Executive Function and Perceiving the World

The brain’s executive function creates a hierarchy within the brain itself, with the executive function at the top, in charge of setting goals and priorities, preventing one from giving in to whatever urges one would otherwise follow. One can think of it as the CEO of the brain. Those with weaker executive function are going to have brains with weak or even nonexistent CEOs. Yet, an organization like the body requires at least a weak EF/CEO for the world to make sense to the rest of the brain and for the body to show control from the brain. Unconscious desires get expressed, resulting in socially inappropriate actions or comments. However, conscious moral construction is able to replace EF, or to at least lend it support.

F. A. Hayek observed in The Sensory Order, and this idea is supported by Stuart Kauffman, that complex systems model the world according to their own internal structures. Hierarchically, ordered brains with a strong EF, would see hierarchy everywhere; spontaneously ordered brains with weak EFs would see spontaneous orders everywhere. Each “sees” the world through their own structures.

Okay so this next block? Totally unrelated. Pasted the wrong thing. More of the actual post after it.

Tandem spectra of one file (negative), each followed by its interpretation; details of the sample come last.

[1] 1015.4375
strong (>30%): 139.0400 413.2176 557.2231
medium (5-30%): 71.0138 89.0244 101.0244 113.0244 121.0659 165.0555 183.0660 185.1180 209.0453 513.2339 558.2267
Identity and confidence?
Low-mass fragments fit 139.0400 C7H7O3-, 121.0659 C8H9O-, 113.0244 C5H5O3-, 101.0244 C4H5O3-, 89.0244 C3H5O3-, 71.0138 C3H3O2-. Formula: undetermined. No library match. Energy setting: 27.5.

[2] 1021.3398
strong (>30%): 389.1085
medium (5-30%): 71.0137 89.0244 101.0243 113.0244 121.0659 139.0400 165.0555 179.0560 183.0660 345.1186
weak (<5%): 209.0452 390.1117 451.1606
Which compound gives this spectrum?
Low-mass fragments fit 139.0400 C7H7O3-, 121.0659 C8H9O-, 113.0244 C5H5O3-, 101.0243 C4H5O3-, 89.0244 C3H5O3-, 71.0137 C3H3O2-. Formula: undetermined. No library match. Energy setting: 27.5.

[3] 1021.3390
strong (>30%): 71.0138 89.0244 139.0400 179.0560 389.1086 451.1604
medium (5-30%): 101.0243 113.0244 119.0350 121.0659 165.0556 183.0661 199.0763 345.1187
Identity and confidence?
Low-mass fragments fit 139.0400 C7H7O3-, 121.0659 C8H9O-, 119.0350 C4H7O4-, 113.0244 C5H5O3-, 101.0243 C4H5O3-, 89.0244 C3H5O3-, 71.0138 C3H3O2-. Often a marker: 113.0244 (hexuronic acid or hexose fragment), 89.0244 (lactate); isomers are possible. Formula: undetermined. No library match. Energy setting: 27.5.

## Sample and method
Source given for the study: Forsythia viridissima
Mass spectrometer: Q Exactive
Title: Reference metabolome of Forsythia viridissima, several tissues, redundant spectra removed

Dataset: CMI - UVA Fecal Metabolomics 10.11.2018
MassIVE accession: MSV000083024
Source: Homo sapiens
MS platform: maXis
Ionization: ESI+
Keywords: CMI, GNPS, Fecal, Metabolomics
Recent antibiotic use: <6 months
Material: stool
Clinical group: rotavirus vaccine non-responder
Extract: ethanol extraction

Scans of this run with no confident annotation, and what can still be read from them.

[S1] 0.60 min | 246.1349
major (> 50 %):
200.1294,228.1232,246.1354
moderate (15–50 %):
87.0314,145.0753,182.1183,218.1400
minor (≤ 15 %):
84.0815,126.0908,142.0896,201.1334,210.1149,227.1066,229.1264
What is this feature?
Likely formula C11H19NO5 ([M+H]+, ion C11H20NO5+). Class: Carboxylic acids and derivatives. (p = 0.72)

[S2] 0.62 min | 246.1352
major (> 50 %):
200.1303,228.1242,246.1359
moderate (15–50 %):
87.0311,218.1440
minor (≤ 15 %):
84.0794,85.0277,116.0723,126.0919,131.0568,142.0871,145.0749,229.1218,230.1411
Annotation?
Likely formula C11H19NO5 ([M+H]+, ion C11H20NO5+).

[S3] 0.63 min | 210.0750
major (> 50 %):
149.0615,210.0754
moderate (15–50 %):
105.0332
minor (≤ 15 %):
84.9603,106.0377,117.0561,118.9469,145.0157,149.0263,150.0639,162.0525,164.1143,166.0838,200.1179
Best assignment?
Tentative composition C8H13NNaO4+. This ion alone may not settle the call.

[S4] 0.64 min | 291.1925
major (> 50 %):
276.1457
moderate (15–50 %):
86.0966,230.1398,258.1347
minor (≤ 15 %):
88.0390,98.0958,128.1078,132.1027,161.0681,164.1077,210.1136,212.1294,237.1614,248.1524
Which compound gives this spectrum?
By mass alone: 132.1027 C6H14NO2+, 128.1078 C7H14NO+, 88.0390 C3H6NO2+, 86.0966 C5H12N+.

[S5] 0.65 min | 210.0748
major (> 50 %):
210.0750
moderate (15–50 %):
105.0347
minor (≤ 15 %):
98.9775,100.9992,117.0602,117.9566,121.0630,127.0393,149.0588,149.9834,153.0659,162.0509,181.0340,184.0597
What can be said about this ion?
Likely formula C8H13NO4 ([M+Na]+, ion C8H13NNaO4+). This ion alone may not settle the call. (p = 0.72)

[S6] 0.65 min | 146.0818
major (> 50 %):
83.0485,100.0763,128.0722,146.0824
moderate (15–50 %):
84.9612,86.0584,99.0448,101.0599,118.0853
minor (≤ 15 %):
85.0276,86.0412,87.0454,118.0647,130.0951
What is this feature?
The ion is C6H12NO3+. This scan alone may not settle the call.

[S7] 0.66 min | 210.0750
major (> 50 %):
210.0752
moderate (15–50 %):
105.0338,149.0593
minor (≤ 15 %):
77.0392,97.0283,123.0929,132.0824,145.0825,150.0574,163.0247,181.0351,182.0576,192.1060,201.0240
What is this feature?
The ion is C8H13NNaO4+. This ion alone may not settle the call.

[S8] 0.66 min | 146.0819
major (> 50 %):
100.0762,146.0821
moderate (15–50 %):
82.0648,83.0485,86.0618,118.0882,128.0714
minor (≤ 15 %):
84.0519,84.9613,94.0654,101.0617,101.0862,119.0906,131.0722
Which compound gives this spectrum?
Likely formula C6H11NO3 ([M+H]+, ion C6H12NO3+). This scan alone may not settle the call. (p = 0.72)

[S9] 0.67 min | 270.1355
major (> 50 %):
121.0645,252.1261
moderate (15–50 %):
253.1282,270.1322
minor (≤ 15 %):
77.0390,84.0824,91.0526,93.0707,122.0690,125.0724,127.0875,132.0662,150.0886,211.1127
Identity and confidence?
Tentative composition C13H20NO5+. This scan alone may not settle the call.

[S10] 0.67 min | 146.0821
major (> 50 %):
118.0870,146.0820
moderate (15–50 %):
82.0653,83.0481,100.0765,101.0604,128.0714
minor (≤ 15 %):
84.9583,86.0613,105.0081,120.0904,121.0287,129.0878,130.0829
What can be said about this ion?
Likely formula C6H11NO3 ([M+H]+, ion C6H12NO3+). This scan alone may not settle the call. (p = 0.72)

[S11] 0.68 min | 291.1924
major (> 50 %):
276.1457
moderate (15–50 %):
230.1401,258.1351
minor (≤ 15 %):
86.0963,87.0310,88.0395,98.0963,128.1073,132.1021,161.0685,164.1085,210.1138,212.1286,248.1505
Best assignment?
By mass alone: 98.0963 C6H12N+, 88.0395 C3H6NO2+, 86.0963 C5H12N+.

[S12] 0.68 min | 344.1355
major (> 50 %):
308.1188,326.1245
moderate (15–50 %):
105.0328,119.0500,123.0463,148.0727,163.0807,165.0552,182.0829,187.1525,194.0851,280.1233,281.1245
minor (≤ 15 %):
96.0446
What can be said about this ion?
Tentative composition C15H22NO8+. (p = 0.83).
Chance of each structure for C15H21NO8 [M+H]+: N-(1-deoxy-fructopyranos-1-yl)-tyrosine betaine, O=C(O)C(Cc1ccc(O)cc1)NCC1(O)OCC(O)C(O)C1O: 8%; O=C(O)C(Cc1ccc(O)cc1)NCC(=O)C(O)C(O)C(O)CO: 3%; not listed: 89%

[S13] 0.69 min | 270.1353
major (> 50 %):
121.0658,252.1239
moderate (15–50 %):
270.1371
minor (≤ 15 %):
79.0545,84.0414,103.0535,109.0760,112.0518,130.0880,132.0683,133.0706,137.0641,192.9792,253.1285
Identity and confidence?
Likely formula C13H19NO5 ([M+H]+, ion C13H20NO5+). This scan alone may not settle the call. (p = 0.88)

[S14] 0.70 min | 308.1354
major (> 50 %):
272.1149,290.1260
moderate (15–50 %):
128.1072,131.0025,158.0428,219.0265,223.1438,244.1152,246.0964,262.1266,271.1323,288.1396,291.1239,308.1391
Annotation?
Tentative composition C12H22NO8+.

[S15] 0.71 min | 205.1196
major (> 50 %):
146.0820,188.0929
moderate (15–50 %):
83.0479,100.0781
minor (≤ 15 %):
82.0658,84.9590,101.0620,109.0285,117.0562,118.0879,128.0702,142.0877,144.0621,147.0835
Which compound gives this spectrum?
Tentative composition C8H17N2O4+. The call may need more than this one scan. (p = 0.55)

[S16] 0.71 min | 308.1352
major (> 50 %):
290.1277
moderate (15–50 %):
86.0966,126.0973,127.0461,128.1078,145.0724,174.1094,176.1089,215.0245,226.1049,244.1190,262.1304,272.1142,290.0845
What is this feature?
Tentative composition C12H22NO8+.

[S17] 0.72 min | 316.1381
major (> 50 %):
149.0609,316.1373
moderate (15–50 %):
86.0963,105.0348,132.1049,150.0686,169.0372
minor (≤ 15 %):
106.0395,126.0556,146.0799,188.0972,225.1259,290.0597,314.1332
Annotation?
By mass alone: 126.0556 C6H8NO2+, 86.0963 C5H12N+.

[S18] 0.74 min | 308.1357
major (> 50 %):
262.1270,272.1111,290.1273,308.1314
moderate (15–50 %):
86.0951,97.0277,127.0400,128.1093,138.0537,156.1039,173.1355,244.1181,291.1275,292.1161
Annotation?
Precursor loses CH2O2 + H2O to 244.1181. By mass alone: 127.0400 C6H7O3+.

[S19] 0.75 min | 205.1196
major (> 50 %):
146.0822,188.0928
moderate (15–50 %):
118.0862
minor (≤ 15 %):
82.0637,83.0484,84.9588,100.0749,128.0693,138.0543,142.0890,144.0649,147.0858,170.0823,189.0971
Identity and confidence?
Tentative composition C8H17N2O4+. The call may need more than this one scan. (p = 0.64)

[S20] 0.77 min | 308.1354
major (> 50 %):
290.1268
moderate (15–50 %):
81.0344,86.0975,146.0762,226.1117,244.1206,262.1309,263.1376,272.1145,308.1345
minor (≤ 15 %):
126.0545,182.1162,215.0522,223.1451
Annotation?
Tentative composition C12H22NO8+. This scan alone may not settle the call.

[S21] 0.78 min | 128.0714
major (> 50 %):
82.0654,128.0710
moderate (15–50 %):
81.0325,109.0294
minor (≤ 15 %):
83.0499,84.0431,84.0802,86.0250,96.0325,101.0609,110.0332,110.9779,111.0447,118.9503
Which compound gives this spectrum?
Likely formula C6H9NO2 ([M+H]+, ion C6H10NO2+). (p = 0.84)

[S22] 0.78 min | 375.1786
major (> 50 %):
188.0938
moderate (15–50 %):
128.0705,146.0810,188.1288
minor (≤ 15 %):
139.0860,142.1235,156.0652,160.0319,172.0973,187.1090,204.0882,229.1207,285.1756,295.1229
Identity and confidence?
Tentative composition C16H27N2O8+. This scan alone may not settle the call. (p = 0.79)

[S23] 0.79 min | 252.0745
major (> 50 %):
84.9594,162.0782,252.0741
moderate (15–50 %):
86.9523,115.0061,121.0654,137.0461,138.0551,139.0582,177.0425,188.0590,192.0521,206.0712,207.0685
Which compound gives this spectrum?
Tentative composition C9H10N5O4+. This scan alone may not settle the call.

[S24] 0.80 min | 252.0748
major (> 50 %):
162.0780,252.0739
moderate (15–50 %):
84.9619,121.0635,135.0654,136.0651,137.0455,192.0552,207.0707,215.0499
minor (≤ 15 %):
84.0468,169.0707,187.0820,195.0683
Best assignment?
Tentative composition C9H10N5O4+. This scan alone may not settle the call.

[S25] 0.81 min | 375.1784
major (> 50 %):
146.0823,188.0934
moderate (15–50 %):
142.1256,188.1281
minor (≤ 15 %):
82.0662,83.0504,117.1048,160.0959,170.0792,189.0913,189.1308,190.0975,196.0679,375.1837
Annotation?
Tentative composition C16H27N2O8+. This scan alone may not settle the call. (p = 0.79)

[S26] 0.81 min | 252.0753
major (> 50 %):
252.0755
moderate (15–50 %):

Network controls are through negative feedback — this is cybernetic control. The stronger positive feedback is, the more control is lost. If negative feedback is dominant, the person is very controlled, but not very creative; if they are codominant, the person is creative (just like with spontaneous orders); if positive feedback dominates, they are on the autism spectrum (including ADD/ADHD).

If positive feedback dominates, control breaks down and cycles dominate. More and more processes become decoupled from each other — which may explain why severe autistics are often non-verbal and have to rely exclusively on images. If words become dissociated from images, how can you speak? And of course, the more decoupled processes in the brain are from each other, the less sense the world makes, the less the brain can integrate.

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